Build an 1805 Treadle Lathe by Stephen Shepherd Stephen Shepherd is a maker of traditional pattern woodworking tools and a writer on early woodworking technique. His passion for this subject has inspired him to design, build and develop a set of plans for a reproduction 1805 turning lathe, with a small workbench area conveniently built into the lathe bed. While it is easy to dismiss a foot-powered tool as inefficient in the modern age, foot powered lathes give you a wonderful mix of safety, control, and exercise. Turning speeds are lower, but with sharp tools you will turn as fast as with an electric lathe. The speed is infinitely variable and the lathe can even go backwards, which is a help for finishing. Part of the thrill is working on a lathe of your own construction. The Shepherd Treadle Lathe Plans include complete construction plans, a parts list, material requirements and an extensive narrative overview of the project. 8 sheets, 11" by 17" plus 4 pages of instructions. Binding: TPPublisher: Full Chisel Press
Treadle Lathe Build - WoodChux Continuous Motion Treadle Lathe Construction: The continuous action treadle lathe, also known as a flywheel treadle lathe, below is an old design. Although it may appear crude and dated through the eyes of a 21st century woodworker, the continuous motion treadle lathe was a giant leap forward in its day. My introduction to treadle lathes was accidental and apparently, discovered through my research, happens quit the same way for many traditional turners. When I returned home, I spent a great deal of time researching treadle lathes. My design is a collaboration of many designs and ideas. I built this lathe with one goal. While in the designing phase of this lathe, I had several things in mind. Secondly, the lathe, when collapsed, had to be small enough to fit in my micro-sized car. The last major item of concern for me was chucks. Without any further ado: Parts List: The wood used in this project was scavenged from an old pavilion that I built out of pressure treated 2x4’s and 4x4’s. Wheel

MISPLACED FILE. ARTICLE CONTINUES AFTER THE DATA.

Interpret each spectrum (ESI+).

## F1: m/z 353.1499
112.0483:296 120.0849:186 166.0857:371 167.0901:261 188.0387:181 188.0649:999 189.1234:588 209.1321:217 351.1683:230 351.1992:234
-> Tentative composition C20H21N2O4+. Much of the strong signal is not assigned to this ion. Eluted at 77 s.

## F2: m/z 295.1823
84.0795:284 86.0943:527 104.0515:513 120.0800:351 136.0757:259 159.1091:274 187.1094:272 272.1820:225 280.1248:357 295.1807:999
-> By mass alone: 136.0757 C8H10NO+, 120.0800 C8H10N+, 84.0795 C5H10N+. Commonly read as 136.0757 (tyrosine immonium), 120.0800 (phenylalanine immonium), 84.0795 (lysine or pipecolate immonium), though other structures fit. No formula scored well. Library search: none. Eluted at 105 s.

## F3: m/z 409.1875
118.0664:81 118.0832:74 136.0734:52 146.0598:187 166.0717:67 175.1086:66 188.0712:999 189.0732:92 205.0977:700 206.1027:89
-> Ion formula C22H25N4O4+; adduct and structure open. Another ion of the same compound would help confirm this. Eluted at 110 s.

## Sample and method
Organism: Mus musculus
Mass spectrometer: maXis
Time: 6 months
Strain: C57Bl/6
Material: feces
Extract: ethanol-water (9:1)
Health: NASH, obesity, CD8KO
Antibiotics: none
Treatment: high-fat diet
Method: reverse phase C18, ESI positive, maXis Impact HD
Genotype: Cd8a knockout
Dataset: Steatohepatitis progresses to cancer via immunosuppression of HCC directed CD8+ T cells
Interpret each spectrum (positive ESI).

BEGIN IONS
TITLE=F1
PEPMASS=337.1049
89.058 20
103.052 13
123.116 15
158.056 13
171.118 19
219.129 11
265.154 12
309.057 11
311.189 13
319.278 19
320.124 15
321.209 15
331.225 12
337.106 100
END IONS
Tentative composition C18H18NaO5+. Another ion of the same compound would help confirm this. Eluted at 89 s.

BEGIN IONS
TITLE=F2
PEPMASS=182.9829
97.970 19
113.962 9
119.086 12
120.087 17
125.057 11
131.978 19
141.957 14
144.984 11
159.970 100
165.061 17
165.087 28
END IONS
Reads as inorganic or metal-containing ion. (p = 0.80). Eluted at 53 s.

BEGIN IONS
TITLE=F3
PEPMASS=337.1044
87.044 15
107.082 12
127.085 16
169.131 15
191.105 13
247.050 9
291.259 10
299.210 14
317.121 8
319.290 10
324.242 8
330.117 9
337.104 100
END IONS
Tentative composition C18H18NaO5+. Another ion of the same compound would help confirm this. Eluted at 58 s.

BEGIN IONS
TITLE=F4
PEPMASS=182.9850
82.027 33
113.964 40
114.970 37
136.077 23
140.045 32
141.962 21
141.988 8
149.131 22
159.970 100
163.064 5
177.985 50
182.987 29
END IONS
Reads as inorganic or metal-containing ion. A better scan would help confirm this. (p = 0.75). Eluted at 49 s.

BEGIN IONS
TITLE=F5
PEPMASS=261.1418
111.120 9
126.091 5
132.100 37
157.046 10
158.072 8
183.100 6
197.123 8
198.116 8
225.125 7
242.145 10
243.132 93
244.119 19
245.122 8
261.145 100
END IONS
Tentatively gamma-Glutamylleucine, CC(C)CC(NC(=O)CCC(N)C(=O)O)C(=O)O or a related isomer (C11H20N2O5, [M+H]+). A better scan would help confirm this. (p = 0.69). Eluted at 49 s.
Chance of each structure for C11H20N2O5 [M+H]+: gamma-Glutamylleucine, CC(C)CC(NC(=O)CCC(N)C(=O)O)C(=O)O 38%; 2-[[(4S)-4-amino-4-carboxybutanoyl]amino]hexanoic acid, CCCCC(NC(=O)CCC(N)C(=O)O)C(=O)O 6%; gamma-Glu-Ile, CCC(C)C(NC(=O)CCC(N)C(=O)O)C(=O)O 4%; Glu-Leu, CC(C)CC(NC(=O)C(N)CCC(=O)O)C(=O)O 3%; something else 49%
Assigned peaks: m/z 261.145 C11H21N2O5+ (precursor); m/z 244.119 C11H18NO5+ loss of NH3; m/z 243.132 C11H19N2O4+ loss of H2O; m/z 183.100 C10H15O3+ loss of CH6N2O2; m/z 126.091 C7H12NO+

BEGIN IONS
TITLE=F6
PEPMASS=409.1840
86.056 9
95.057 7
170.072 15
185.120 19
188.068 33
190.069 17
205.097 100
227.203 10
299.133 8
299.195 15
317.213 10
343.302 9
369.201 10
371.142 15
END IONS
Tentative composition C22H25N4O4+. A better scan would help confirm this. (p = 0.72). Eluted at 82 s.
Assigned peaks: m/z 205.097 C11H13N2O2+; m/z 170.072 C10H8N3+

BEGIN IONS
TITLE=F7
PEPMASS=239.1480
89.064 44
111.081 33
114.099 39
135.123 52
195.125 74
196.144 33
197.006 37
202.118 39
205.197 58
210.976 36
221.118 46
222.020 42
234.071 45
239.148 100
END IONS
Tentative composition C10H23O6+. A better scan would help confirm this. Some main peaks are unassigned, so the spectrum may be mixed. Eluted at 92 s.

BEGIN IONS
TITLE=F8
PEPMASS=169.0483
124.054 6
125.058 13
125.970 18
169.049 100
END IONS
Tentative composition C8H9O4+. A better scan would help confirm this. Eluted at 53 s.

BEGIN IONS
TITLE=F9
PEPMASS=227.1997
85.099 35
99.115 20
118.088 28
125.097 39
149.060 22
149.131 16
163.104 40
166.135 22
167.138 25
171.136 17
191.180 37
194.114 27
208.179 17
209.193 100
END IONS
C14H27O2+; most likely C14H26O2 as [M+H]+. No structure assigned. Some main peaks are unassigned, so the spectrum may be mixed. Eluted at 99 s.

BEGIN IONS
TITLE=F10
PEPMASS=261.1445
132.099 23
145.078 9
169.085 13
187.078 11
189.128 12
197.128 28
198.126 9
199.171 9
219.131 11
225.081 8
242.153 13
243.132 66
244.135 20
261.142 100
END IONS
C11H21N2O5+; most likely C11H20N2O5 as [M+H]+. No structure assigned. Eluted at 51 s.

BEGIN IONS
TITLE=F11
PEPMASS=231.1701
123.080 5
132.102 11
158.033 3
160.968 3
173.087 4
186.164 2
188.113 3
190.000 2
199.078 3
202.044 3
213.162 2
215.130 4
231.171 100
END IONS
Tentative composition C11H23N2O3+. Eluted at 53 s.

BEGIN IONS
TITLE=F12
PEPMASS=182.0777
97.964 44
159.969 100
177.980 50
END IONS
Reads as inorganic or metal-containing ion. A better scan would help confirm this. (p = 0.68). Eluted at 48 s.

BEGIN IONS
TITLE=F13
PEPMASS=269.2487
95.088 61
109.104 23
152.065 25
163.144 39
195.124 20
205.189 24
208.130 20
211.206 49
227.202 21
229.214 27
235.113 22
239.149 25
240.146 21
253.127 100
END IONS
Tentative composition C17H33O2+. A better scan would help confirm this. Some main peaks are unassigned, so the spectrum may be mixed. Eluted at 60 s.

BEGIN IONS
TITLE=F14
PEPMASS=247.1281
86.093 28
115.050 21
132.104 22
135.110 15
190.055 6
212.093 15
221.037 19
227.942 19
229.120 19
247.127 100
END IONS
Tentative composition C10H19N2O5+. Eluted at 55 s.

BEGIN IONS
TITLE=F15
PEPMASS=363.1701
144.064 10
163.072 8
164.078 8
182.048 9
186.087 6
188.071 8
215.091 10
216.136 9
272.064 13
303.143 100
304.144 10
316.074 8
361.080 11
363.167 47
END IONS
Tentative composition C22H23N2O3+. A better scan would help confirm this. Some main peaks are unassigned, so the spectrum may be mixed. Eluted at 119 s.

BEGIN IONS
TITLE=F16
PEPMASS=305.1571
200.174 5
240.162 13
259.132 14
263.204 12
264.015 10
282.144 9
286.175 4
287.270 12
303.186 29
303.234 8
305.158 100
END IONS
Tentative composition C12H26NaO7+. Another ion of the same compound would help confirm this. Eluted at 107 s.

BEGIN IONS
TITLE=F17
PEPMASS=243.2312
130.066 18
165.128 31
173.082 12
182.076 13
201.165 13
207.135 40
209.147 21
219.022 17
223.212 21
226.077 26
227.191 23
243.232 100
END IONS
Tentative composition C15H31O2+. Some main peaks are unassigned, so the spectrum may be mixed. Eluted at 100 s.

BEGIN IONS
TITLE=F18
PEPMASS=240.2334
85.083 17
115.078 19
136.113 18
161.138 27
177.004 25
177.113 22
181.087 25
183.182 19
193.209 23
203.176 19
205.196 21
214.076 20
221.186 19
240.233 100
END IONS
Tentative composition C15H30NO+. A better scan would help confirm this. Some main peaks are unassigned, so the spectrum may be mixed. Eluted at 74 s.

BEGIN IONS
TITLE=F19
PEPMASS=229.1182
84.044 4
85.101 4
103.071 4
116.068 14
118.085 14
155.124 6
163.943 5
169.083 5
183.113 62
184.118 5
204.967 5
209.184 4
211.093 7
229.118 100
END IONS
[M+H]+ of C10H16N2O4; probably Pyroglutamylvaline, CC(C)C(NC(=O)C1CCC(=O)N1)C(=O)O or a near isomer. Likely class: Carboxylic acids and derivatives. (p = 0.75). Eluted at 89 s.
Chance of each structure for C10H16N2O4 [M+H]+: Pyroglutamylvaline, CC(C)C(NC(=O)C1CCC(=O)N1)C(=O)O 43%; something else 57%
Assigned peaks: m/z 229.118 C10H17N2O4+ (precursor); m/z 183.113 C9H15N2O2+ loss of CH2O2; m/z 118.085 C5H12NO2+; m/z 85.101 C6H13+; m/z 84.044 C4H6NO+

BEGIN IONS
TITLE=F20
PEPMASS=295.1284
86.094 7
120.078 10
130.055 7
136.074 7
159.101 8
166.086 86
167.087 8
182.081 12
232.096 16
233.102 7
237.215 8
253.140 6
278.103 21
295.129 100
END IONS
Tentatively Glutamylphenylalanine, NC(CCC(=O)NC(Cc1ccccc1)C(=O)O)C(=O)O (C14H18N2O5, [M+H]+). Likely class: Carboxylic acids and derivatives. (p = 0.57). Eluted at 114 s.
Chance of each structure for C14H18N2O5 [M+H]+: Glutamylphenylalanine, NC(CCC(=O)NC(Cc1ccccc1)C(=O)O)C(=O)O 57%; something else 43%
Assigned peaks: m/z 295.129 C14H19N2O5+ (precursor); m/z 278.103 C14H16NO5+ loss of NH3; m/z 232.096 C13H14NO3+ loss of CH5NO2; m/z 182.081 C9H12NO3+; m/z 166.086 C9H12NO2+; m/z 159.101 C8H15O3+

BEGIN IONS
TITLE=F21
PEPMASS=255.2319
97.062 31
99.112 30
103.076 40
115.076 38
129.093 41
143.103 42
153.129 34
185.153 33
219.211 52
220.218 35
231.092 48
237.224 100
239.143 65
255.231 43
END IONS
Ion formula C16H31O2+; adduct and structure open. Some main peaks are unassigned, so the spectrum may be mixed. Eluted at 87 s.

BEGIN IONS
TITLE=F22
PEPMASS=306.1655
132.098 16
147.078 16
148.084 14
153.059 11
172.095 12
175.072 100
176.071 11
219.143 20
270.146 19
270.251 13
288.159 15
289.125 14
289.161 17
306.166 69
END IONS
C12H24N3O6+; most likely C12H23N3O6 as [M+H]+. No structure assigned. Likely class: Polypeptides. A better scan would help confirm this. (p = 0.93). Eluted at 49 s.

Willow Bark Slip Whistle | Tardigrade The Willow Bark Slip Whistle is a nice easy little project requiring only a small knife and a piece of freshly cut willow. The piece of willow should be about thumb width in diameter and about a hand span (150mm) in length (this will be plenty for the whistle and also give you a good length ‘working handle’ to carve with safely). For this example I’m using a piece of Grey Sallow as it is locally abundant in the area, but any willow will work just as well. It works best in the spring or early summer when the sap is rising in the trees. Safety first, note the comfortable sitting position with elbows resting on the knees, and a wooden chopping block for cutting onto. Step 1. Using small diagonal shaving cuts, cut the end of the stick into a whistle mouthpiece shape. Step 2. Make a vertical crosscut through the bark into the wood (make sure you make a good mark in the wood as you will need this later). Next make a slicing cut to meet the first cross cut to form a D shape. Step 3. Step 4.